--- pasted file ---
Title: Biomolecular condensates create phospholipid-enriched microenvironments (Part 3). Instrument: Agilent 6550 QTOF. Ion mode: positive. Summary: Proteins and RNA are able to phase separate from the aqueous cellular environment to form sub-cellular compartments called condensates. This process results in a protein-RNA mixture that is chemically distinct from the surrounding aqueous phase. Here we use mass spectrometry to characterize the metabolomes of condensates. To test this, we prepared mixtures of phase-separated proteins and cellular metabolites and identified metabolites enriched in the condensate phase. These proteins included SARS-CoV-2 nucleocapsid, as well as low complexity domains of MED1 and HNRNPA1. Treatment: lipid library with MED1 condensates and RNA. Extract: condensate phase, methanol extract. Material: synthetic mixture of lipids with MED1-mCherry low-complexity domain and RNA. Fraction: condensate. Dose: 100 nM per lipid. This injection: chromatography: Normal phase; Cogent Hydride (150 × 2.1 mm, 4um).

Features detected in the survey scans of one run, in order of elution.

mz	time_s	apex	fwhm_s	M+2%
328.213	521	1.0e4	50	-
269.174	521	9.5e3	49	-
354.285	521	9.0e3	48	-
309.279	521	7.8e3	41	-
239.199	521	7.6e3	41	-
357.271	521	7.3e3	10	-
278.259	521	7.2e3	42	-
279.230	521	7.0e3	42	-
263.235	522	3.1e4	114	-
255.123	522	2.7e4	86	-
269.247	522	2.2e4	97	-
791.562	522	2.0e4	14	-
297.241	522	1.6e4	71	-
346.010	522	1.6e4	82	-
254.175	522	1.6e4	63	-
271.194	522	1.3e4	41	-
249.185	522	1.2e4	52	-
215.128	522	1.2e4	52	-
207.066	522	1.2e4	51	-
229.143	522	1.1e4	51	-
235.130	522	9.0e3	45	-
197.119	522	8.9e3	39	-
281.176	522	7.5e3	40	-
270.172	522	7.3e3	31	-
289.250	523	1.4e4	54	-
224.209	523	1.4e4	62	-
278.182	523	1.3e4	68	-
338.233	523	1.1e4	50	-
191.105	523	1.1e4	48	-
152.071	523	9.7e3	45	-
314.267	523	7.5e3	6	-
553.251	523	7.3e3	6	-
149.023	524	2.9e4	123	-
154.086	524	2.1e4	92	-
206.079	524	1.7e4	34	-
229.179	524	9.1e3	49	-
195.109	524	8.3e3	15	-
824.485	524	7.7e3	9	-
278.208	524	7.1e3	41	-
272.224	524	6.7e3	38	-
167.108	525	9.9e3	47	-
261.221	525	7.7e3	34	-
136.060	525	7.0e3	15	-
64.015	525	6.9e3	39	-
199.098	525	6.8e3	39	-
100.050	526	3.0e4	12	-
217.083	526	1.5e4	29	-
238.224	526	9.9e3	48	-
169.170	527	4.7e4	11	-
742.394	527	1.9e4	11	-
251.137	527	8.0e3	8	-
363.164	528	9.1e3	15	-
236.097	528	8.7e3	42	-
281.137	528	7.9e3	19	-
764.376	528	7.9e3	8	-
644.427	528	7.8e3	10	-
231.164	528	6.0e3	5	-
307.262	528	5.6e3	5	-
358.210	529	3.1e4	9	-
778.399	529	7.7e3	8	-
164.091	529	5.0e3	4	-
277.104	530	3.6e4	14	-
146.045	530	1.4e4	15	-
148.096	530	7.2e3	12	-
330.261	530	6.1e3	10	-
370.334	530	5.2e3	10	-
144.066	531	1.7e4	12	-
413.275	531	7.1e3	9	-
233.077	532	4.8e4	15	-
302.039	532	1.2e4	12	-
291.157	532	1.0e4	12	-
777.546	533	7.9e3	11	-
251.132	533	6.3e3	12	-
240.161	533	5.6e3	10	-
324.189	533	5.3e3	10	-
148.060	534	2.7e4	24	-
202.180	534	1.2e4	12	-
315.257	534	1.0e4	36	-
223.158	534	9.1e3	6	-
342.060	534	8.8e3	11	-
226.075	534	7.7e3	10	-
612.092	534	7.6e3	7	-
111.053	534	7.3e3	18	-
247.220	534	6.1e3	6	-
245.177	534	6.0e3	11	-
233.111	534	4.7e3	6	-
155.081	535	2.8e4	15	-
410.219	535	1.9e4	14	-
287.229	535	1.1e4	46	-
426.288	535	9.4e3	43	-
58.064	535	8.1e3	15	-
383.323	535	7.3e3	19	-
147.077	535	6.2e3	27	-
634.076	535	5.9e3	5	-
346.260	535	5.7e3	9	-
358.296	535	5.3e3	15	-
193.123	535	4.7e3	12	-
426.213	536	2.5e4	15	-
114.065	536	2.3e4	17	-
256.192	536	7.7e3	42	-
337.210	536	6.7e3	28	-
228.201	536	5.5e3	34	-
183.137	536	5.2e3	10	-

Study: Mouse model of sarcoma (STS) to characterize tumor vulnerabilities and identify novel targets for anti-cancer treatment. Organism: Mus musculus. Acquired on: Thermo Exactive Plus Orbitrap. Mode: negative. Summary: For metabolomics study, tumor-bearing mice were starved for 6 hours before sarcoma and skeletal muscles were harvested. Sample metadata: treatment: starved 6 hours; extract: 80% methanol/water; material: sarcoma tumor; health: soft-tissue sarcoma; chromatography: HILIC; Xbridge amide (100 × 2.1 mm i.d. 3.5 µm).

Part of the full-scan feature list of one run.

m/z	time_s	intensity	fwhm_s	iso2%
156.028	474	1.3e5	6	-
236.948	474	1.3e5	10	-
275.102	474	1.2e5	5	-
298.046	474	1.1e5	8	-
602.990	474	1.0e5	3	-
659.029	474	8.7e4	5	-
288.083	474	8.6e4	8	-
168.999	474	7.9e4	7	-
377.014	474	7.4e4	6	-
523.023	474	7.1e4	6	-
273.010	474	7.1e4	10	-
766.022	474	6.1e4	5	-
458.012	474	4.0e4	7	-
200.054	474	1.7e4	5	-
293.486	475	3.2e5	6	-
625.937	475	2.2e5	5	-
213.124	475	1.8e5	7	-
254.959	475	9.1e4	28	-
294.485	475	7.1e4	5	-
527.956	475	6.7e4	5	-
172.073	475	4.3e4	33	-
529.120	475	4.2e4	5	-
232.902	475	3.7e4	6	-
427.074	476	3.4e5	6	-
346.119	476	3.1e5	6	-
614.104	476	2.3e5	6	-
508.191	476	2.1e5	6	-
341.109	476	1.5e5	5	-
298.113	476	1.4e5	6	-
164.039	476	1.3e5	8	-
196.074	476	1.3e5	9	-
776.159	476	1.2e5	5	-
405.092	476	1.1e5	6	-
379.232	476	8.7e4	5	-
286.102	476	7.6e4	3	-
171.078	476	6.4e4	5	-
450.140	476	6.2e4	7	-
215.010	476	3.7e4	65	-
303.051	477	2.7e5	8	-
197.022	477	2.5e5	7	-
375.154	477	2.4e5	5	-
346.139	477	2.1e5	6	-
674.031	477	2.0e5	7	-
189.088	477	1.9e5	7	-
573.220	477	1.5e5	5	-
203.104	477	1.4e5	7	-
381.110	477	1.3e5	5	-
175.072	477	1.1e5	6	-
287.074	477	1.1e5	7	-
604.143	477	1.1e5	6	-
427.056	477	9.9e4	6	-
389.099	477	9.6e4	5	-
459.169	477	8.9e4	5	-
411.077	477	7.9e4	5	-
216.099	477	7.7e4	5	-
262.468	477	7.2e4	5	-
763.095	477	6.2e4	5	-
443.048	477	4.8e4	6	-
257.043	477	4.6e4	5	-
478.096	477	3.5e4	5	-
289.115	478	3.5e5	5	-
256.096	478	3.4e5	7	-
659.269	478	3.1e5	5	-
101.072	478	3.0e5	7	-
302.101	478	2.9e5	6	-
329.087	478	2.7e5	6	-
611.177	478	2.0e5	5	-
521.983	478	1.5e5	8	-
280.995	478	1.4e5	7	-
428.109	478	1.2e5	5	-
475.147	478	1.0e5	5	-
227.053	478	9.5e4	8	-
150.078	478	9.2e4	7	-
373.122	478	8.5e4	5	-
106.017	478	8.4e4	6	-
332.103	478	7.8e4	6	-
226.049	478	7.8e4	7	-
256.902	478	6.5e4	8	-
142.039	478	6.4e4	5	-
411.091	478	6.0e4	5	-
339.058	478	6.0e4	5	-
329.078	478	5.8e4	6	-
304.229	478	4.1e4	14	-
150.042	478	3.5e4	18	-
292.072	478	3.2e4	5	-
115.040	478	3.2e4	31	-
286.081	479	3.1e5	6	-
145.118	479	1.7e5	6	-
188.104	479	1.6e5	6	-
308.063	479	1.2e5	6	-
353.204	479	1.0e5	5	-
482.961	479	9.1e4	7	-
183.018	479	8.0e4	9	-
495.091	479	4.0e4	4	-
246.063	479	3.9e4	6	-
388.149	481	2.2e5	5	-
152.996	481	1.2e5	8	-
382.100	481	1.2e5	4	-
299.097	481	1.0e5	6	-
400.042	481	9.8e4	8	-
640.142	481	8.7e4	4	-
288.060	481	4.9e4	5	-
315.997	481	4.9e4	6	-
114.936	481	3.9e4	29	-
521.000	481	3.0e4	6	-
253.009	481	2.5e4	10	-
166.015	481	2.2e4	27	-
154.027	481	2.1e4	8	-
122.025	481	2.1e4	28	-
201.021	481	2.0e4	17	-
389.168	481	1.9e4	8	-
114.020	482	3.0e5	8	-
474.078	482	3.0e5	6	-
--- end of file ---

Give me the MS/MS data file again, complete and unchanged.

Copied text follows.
Title: Biomolecular condensates create phospholipid-enriched microenvironments (Part 3). Instrument: Agilent 6550 QTOF. Ion mode: positive. Summary: Proteins and RNA are able to phase separate from the aqueous cellular environment to form sub-cellular compartments called condensates. This process results in a protein-RNA mixture that is chemically distinct from the surrounding aqueous phase. Here we use mass spectrometry to characterize the metabolomes of condensates. To test this, we prepared mixtures of phase-separated proteins and cellular metabolites and identified metabolites enriched in the condensate phase. These proteins included SARS-CoV-2 nucleocapsid, as well as low complexity domains of MED1 and HNRNPA1. Treatment: lipid library with MED1 condensates and RNA. Extract: condensate phase, methanol extract. Material: synthetic mixture of lipids with MED1-mCherry low-complexity domain and RNA. Fraction: condensate. Dose: 100 nM per lipid. This injection: chromatography: Normal phase; Cogent Hydride (150 × 2.1 mm, 4um).

Features detected in the survey scans of one run, in order of elution.

mz	time_s	apex	fwhm_s	M+2%
328.213	521	1.0e4	50	-
269.174	521	9.5e3	49	-
354.285	521	9.0e3	48	-
309.279	521	7.8e3	41	-
239.199	521	7.6e3	41	-
357.271	521	7.3e3	10	-
278.259	521	7.2e3	42	-
279.230	521	7.0e3	42	-
263.235	522	3.1e4	114	-
255.123	522	2.7e4	86	-
269.247	522	2.2e4	97	-
791.562	522	2.0e4	14	-
297.241	522	1.6e4	71	-
346.010	522	1.6e4	82	-
254.175	522	1.6e4	63	-
271.194	522	1.3e4	41	-
249.185	522	1.2e4	52	-
215.128	522	1.2e4	52	-
207.066	522	1.2e4	51	-
229.143	522	1.1e4	51	-
235.130	522	9.0e3	45	-
197.119	522	8.9e3	39	-
281.176	522	7.5e3	40	-
270.172	522	7.3e3	31	-
289.250	523	1.4e4	54	-
224.209	523	1.4e4	62	-
278.182	523	1.3e4	68	-
338.233	523	1.1e4	50	-
191.105	523	1.1e4	48	-
152.071	523	9.7e3	45	-
314.267	523	7.5e3	6	-
553.251	523	7.3e3	6	-
149.023	524	2.9e4	123	-
154.086	524	2.1e4	92	-
206.079	524	1.7e4	34	-
229.179	524	9.1e3	49	-
195.109	524	8.3e3	15	-
824.485	524	7.7e3	9	-
278.208	524	7.1e3	41	-
272.224	524	6.7e3	38	-
167.108	525	9.9e3	47	-
261.221	525	7.7e3	34	-
136.060	525	7.0e3	15	-
64.015	525	6.9e3	39	-
199.098	525	6.8e3	39	-
100.050	526	3.0e4	12	-
217.083	526	1.5e4	29	-
238.224	526	9.9e3	48	-
169.170	527	4.7e4	11	-
742.394	527	1.9e4	11	-
251.137	527	8.0e3	8	-
363.164	528	9.1e3	15	-
236.097	528	8.7e3	42	-
281.137	528	7.9e3	19	-
764.376	528	7.9e3	8	-
644.427	528	7.8e3	10	-
231.164	528	6.0e3	5	-
307.262	528	5.6e3	5	-
358.210	529	3.1e4	9	-
778.399	529	7.7e3	8	-
164.091	529	5.0e3	4	-
277.104	530	3.6e4	14	-
146.045	530	1.4e4	15	-
148.096	530	7.2e3	12	-
330.261	530	6.1e3	10	-
370.334	530	5.2e3	10	-
144.066	531	1.7e4	12	-
413.275	531	7.1e3	9	-
233.077	532	4.8e4	15	-
302.039	532	1.2e4	12	-
291.157	532	1.0e4	12	-
777.546	533	7.9e3	11	-
251.132	533	6.3e3	12	-
240.161	533	5.6e3	10	-
324.189	533	5.3e3	10	-
148.060	534	2.7e4	24	-
202.180	534	1.2e4	12	-
315.257	534	1.0e4	36	-
223.158	534	9.1e3	6	-
342.060	534	8.8e3	11	-
226.075	534	7.7e3	10	-
612.092	534	7.6e3	7	-
111.053	534	7.3e3	18	-
247.220	534	6.1e3	6	-
245.177	534	6.0e3	11	-
233.111	534	4.7e3	6	-
155.081	535	2.8e4	15	-
410.219	535	1.9e4	14	-
287.229	535	1.1e4	46	-
426.288	535	9.4e3	43	-
58.064	535	8.1e3	15	-
383.323	535	7.3e3	19	-
147.077	535	6.2e3	27	-
634.076	535	5.9e3	5	-
346.260	535	5.7e3	9	-
358.296	535	5.3e3	15	-
193.123	535	4.7e3	12	-
426.213	536	2.5e4	15	-
114.065	536	2.3e4	17	-
256.192	536	7.7e3	42	-
337.210	536	6.7e3	28	-
228.201	536	5.5e3	34	-
183.137	536	5.2e3	10	-

Study: Mouse model of sarcoma (STS) to characterize tumor vulnerabilities and identify novel targets for anti-cancer treatment. Organism: Mus musculus. Acquired on: Thermo Exactive Plus Orbitrap. Mode: negative. Summary: For metabolomics study, tumor-bearing mice were starved for 6 hours before sarcoma and skeletal muscles were harvested. Sample metadata: treatment: starved 6 hours; extract: 80% methanol/water; material: sarcoma tumor; health: soft-tissue sarcoma; chromatography: HILIC; Xbridge amide (100 × 2.1 mm i.d. 3.5 µm).

Part of the full-scan feature list of one run.

m/z	time_s	intensity	fwhm_s	iso2%
156.028	474	1.3e5	6	-
236.948	474	1.3e5	10	-
275.102	474	1.2e5	5	-
298.046	474	1.1e5	8	-
602.990	474	1.0e5	3	-
659.029	474	8.7e4	5	-
288.083	474	8.6e4	8	-
168.999	474	7.9e4	7	-
377.014	474	7.4e4	6	-
523.023	474	7.1e4	6	-
273.010	474	7.1e4	10	-
766.022	474	6.1e4	5	-
458.012	474	4.0e4	7	-
200.054	474	1.7e4	5	-
293.486	475	3.2e5	6	-
625.937	475	2.2e5	5	-
213.124	475	1.8e5	7	-
254.959	475	9.1e4	28	-
294.485	475	7.1e4	5	-
527.956	475	6.7e4	5	-
172.073	475	4.3e4	33	-
529.120	475	4.2e4	5	-
232.902	475	3.7e4	6	-
427.074	476	3.4e5	6	-
346.119	476	3.1e5	6	-
614.104	476	2.3e5	6	-
508.191	476	2.1e5	6	-
341.109	476	1.5e5	5	-
298.113	476	1.4e5	6	-
164.039	476	1.3e5	8	-
196.074	476	1.3e5	9	-
776.159	476	1.2e5	5	-
405.092	476	1.1e5	6	-
379.232	476	8.7e4	5	-
286.102	476	7.6e4	3	-
171.078	476	6.4e4	5	-
450.140	476	6.2e4	7	-
215.010	476	3.7e4	65	-
303.051	477	2.7e5	8	-
197.022	477	2.5e5	7	-
375.154	477	2.4e5	5	-
346.139	477	2.1e5	6	-
674.031	477	2.0e5	7	-
189.088	477	1.9e5	7	-
573.220	477	1.5e5	5	-
203.104	477	1.4e5	7	-
381.110	477	1.3e5	5	-
175.072	477	1.1e5	6	-
287.074	477	1.1e5	7	-
604.143	477	1.1e5	6	-
427.056	477	9.9e4	6	-
389.099	477	9.6e4	5	-
459.169	477	8.9e4	5	-
411.077	477	7.9e4	5	-
216.099	477	7.7e4	5	-
262.468	477	7.2e4	5	-
763.095	477	6.2e4	5	-
443.048	477	4.8e4	6	-
257.043	477	4.6e4	5	-
478.096	477	3.5e4	5	-
289.115	478	3.5e5	5	-
256.096	478	3.4e5	7	-
659.269	478	3.1e5	5	-
101.072	478	3.0e5	7	-
302.101	478	2.9e5	6	-
329.087	478	2.7e5	6	-
611.177	478	2.0e5	5	-
521.983	478	1.5e5	8	-
280.995	478	1.4e5	7	-
428.109	478	1.2e5	5	-
475.147	478	1.0e5	5	-
227.053	478	9.5e4	8	-
150.078	478	9.2e4	7	-
373.122	478	8.5e4	5	-
106.017	478	8.4e4	6	-
332.103	478	7.8e4	6	-
226.049	478	7.8e4	7	-
256.902	478	6.5e4	8	-
142.039	478	6.4e4	5	-
411.091	478	6.0e4	5	-
339.058	478	6.0e4	5	-
329.078	478	5.8e4	6	-
304.229	478	4.1e4	14	-
150.042	478	3.5e4	18	-
292.072	478	3.2e4	5	-
115.040	478	3.2e4	31	-
286.081	479	3.1e5	6	-
145.118	479	1.7e5	6	-
188.104	479	1.6e5	6	-
308.063	479	1.2e5	6	-
353.204	479	1.0e5	5	-
482.961	479	9.1e4	7	-
183.018	479	8.0e4	9	-
495.091	479	4.0e4	4	-
246.063	479	3.9e4	6	-
388.149	481	2.2e5	5	-
152.996	481	1.2e5	8	-
382.100	481	1.2e5	4	-
299.097	481	1.0e5	6	-
400.042	481	9.8e4	8	-
640.142	481	8.7e4	4	-
288.060	481	4.9e4	5	-
315.997	481	4.9e4	6	-
114.936	481	3.9e4	29	-
521.000	481	3.0e4	6	-
253.009	481	2.5e4	10	-
166.015	481	2.2e4	27	-
154.027	481	2.1e4	8	-
122.025	481	2.1e4	28	-
201.021	481	2.0e4	17	-
389.168	481	1.9e4	8	-
114.020	482	3.0e5	8	-
474.078	482	3.0e5	6	-